Gauntlet 4 in quest mode is an interesting and fun iteration of the game, that’s a big improvement on the classic Gauntlet. Playing through with 2 or more is a fun way to pass some time, but it’s quite a time commitment, and it can get tedious later on. If you can find some tower conquering buddies though, you’ll have a good time with Gauntlet 4.


AJ's review posts are a treat.

Never knew of the existence of Marvelous: Another Treasure Island. I'm putting that on my WIP list of goals for games to check out in 2018.

alienjesus wrote:It might even be the best Sonic game in general, time will tell.

I still can't believe I might be considering this too. Sonic Mania is cemented into my #3 spot for my favorite new releases this year.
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BoneSnapDeez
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Re: Games Beaten 2017

by BoneSnapDeez Mon Nov 27, 2017 10:07 pm

Anyone remember reading about Marvelous in Nintendo Power? They used to tease and troll us so hard in "Epic Center." Here's my actual issue:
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I have others with big previews for Wonder Project J2, Star Ocean, Tactics Ogre, "Legend of the Fire Emblem", and so on.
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Xeogred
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Re: Games Beaten 2017

by Xeogred Mon Nov 27, 2017 10:10 pm

"Legend of the Fire Emblem"? haha, what year were these? Guessing mid 90's at least and pretty late in the SNES life... so NOA just said nah'.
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Re: Games Beaten 2017

by Exhuminator Mon Nov 27, 2017 10:11 pm

Sonic Mania looks like a complete rehash of love letter to Genesis era Sonic, so I understand why it's so popular with nostalgic fans. Those Genesis games were Sonic's golden age, after all. I have the PC version of Sonic Mania, maybe I'll play it next year.

-

Marvelous is pretty cool, I concur. AJ, if you're interested in my thoughts after beating it, I reviewed Marvelous back in 2014. I will never forget that special moment I shared with a particular simian.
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Re: Games Beaten 2017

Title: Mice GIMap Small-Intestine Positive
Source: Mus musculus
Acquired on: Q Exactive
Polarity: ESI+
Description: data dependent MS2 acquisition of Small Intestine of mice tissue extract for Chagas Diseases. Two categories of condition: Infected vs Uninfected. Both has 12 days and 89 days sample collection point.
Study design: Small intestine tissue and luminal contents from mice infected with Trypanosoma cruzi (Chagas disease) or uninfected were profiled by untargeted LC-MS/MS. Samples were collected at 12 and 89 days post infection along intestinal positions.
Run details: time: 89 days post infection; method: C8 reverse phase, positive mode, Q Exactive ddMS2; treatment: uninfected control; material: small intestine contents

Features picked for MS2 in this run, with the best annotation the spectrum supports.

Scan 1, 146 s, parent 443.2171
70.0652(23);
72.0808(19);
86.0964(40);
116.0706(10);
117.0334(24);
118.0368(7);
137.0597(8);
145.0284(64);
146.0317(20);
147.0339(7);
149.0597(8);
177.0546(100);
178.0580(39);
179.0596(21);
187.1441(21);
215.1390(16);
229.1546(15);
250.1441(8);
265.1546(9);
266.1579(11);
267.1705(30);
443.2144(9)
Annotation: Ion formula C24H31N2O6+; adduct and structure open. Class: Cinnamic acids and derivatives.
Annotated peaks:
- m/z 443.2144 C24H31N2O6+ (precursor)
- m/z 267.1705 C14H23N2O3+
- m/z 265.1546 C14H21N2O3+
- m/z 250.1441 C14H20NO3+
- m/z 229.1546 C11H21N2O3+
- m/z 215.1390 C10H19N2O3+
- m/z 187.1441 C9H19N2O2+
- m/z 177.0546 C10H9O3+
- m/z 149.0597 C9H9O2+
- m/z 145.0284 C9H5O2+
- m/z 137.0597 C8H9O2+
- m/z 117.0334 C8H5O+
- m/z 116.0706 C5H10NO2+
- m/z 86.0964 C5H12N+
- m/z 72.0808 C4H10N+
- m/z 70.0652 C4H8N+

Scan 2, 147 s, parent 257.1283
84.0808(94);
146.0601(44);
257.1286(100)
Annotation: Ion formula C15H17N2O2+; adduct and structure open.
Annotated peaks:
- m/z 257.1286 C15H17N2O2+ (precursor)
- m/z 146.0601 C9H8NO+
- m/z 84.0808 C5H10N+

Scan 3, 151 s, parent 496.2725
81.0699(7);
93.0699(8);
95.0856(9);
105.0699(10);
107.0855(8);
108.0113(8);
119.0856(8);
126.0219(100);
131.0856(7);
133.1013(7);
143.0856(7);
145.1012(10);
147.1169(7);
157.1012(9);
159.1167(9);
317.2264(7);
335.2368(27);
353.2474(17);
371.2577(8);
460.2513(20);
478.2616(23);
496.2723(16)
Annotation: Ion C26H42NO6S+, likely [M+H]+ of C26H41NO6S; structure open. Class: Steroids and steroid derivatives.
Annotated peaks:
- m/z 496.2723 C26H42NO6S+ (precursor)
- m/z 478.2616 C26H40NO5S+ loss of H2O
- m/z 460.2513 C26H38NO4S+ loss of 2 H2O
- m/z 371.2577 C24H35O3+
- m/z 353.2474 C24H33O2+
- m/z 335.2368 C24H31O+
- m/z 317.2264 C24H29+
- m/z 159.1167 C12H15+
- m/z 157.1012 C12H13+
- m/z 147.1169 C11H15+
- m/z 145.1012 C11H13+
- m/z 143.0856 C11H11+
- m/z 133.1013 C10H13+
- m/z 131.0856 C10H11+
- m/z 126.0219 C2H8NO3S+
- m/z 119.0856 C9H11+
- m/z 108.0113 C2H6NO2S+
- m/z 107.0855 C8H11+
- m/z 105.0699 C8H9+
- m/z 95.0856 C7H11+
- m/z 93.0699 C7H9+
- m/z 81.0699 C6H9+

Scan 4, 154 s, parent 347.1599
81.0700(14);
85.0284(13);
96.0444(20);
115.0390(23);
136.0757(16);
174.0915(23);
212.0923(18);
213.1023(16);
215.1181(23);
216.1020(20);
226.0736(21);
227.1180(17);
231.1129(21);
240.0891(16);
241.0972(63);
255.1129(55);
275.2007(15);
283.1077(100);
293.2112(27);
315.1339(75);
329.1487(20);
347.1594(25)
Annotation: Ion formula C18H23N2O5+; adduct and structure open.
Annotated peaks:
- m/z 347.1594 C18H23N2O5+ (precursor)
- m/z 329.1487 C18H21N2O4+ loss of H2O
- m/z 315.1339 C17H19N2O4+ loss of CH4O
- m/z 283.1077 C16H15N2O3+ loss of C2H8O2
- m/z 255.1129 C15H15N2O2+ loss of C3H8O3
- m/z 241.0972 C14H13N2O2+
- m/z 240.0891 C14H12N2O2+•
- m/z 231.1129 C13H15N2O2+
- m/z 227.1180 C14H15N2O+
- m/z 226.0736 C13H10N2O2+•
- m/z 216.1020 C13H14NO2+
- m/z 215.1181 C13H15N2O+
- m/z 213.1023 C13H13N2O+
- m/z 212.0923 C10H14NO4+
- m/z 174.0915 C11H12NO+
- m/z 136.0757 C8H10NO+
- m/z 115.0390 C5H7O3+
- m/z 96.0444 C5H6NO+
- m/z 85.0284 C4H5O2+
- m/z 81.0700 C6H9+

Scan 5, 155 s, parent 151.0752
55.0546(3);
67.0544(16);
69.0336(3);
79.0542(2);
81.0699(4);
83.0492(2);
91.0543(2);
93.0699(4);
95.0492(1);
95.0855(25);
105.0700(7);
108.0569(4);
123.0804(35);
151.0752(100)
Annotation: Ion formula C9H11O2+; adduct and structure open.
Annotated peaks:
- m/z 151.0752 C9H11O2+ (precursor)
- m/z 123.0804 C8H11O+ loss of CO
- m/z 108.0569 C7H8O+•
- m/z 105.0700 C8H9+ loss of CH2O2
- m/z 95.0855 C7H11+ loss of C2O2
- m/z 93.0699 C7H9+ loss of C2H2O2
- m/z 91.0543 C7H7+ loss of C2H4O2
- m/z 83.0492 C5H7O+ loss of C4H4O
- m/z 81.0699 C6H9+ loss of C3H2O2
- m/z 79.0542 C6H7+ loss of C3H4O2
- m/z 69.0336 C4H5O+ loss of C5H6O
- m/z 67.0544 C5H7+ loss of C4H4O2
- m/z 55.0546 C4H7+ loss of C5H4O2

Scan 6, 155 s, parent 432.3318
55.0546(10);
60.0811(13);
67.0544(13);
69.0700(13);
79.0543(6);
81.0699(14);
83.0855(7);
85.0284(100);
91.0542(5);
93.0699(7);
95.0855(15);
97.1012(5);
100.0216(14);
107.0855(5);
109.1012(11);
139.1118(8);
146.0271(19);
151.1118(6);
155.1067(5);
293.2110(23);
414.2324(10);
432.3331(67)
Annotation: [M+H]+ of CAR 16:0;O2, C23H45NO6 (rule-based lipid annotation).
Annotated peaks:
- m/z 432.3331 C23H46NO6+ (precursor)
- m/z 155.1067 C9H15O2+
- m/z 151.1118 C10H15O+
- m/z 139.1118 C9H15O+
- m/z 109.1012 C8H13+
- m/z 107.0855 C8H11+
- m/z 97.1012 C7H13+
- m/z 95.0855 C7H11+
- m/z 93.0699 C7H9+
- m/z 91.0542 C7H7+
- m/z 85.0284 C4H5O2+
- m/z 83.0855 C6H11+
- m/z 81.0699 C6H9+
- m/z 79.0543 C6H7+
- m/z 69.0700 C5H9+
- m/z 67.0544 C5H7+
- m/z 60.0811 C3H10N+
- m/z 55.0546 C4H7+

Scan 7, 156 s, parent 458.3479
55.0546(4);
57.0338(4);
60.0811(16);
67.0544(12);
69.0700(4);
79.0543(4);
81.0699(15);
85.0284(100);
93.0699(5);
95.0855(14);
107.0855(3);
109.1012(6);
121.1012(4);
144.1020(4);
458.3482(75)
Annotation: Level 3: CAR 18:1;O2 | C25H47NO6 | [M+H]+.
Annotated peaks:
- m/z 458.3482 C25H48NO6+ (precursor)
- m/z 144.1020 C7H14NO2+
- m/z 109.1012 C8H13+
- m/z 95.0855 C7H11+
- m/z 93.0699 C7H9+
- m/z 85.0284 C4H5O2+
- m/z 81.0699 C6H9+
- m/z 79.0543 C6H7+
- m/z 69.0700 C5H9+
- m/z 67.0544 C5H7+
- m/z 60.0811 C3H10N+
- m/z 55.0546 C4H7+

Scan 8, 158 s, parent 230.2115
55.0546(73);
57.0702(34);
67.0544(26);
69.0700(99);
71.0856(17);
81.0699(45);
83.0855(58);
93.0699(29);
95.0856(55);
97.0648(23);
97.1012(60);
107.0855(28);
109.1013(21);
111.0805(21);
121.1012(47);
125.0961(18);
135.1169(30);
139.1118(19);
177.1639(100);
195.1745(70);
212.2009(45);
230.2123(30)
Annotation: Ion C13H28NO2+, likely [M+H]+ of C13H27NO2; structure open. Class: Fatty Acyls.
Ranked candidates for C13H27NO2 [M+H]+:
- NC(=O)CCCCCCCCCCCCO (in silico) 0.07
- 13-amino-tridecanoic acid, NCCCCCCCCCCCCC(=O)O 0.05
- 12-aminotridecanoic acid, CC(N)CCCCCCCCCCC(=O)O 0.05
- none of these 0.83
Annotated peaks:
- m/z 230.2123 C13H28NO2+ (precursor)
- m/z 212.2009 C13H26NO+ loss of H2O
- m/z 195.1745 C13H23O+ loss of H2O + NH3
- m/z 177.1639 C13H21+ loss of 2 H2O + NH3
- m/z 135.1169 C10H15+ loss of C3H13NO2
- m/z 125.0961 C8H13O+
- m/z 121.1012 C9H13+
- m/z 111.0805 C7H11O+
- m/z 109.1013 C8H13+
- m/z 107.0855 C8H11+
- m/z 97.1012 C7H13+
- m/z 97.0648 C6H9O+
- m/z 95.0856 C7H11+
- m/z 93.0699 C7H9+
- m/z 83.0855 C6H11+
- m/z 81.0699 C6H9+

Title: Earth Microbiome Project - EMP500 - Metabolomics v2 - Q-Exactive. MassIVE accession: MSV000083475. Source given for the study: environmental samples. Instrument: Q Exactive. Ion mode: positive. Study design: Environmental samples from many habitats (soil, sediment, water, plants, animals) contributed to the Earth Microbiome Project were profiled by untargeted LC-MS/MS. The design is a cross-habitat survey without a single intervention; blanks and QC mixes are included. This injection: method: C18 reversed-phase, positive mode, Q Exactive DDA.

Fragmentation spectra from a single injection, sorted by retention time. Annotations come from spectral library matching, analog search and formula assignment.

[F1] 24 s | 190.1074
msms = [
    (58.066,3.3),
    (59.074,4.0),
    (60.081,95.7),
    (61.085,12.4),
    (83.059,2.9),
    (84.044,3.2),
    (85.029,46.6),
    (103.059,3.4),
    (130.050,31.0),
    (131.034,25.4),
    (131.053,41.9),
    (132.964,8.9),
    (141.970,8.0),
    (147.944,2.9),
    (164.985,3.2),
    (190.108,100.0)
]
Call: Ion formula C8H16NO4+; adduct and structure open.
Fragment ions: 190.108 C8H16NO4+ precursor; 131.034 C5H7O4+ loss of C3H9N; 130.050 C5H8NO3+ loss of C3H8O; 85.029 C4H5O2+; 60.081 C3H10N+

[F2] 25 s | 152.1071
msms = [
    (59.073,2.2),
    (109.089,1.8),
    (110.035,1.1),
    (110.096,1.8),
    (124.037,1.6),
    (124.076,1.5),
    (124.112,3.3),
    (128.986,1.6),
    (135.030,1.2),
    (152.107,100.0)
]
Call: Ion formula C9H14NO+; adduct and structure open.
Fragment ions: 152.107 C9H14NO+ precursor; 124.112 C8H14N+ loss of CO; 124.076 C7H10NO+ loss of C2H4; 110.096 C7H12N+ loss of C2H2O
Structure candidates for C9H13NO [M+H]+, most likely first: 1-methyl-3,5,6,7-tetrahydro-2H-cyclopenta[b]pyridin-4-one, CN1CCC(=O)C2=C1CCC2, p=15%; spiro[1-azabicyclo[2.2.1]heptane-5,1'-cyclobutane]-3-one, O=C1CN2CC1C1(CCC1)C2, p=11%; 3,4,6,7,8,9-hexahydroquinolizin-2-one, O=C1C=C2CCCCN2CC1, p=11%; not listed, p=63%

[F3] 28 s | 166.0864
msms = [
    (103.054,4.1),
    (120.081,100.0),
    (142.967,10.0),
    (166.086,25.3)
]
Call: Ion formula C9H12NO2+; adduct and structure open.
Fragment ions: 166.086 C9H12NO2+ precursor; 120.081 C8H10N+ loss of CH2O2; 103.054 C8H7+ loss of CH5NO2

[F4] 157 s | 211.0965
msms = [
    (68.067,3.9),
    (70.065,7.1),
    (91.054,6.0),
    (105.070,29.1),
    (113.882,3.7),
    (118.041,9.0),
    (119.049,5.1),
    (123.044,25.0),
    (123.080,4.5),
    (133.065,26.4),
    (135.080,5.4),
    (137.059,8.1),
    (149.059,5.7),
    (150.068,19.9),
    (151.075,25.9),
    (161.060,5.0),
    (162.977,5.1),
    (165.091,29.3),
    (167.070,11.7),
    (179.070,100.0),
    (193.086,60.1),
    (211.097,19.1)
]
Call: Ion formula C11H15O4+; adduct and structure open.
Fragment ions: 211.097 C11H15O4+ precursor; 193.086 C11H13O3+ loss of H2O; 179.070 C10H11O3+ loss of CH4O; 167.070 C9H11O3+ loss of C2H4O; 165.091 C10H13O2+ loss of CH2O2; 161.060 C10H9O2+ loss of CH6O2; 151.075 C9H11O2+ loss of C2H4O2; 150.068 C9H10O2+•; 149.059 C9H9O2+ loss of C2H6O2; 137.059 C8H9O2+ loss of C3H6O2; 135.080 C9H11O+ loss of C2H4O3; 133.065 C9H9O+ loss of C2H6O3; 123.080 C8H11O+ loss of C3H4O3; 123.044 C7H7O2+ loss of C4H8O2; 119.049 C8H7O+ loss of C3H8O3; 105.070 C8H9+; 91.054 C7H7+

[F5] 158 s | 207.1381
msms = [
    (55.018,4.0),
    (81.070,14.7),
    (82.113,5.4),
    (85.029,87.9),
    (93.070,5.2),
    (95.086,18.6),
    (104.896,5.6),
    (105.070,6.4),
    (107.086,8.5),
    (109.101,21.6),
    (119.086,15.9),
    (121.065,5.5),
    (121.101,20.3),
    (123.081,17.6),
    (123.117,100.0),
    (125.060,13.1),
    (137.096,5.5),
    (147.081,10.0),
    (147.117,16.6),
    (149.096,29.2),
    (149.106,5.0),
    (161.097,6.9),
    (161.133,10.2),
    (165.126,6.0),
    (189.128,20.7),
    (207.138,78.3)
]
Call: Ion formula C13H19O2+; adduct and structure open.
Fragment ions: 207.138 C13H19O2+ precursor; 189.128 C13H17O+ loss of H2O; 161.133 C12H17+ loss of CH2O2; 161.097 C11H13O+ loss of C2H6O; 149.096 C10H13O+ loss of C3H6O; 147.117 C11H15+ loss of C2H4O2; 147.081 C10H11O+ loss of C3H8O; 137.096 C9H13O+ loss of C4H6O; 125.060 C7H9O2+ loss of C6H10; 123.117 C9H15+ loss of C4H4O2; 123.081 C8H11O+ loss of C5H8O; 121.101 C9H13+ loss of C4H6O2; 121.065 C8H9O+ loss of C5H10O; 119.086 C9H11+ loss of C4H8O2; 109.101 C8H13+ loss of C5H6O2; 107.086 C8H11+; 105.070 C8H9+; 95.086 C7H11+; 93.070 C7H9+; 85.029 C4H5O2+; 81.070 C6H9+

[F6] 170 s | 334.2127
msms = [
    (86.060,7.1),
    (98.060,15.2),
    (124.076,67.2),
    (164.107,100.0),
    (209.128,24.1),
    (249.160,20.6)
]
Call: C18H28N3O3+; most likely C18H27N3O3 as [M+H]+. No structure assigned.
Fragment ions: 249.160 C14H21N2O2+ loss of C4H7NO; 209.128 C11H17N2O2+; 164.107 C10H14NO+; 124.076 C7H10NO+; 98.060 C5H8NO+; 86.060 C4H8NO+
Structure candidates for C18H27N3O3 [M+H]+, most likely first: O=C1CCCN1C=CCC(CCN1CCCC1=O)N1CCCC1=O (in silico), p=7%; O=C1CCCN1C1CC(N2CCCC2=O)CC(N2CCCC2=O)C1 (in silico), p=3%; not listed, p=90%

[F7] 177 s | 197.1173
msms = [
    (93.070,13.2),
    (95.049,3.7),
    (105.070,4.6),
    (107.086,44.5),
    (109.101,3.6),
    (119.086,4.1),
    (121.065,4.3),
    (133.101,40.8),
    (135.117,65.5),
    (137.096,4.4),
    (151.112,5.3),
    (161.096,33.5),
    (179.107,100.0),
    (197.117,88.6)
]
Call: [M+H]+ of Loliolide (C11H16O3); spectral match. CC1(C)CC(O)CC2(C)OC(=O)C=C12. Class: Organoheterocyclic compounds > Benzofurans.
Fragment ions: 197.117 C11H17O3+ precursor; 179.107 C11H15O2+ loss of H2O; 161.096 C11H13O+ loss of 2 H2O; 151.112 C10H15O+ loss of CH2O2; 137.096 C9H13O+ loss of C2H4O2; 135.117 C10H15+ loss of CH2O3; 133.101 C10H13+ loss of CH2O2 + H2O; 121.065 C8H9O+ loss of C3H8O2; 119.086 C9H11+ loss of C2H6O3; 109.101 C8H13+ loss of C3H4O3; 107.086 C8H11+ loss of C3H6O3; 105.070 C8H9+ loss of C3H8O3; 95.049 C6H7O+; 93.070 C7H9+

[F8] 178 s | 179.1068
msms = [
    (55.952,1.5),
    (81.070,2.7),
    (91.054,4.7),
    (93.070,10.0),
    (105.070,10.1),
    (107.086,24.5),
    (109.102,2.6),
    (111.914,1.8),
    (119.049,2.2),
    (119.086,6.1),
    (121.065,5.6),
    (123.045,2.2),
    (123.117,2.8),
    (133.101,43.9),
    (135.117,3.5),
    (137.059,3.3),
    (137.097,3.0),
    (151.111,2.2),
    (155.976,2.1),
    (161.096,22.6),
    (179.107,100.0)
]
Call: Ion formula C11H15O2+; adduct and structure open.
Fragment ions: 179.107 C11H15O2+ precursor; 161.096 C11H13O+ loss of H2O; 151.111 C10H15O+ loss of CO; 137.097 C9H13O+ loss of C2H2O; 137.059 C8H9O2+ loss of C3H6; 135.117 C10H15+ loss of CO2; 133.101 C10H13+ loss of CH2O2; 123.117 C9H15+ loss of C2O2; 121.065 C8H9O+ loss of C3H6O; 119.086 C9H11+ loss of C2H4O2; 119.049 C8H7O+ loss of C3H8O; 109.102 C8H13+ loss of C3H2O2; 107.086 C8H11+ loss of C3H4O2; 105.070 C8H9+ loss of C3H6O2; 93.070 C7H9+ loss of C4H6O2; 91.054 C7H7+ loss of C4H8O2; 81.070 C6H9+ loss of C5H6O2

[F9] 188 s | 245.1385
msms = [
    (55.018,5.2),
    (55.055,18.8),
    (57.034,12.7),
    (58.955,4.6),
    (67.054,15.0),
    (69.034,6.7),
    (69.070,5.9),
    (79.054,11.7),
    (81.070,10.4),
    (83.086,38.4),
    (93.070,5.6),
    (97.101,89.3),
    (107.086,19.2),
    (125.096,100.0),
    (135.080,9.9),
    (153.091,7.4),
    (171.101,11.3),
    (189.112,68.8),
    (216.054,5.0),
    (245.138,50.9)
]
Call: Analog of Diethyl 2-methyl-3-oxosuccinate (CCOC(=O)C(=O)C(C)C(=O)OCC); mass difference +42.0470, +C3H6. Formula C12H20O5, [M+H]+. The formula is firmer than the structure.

by BoneSnapDeez Mon Nov 27, 2017 10:28 pm

Xeogred wrote:"Legend of the Fire Emblem"? haha, what year were these? Guessing mid 90's at least and pretty late in the SNES life... so NOA just said nah'.


Pretty much yeah. The Marvelous issue is Feb. 1997. Mario Kart 64 on cover.

A few more things from that era.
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Re: Games Beaten 2017

by MrPopo Mon Nov 27, 2017 11:15 pm

Can we please not quote longass review posts and leave everything in? Trim it down to the game name or the first paragraph or something.

think about potentially backtracking to the first two in the future, though I'll wait and see how I feel after this two part juggernaut. I need to go back to when Popo played through them and read over his thoughts again.

So my advice here would be that you want to beat MM1 to import the party into MM2, as the start seems to be in a position of assuming you imported but technically being able to handle a new party. And MM1 definitely shows its age. It has a very difficult early game and exploration is much more involved due to the entire overworld being one giant dungeon with edge walls (as opposed to block walls that MM3 and later use). Once you start going you can follow quest clues and ultimately beat the game, though the very last dungeon is the height of tedium and I recommend you just cheat and use a map. You'll understand why when you get there. MM2 has a ton of improvements in terms of playability; the overworld is now tile based with skills to traverse blocking terrain like how MM3 and later use. If you can get through MM1 then MM2 will be a real treat.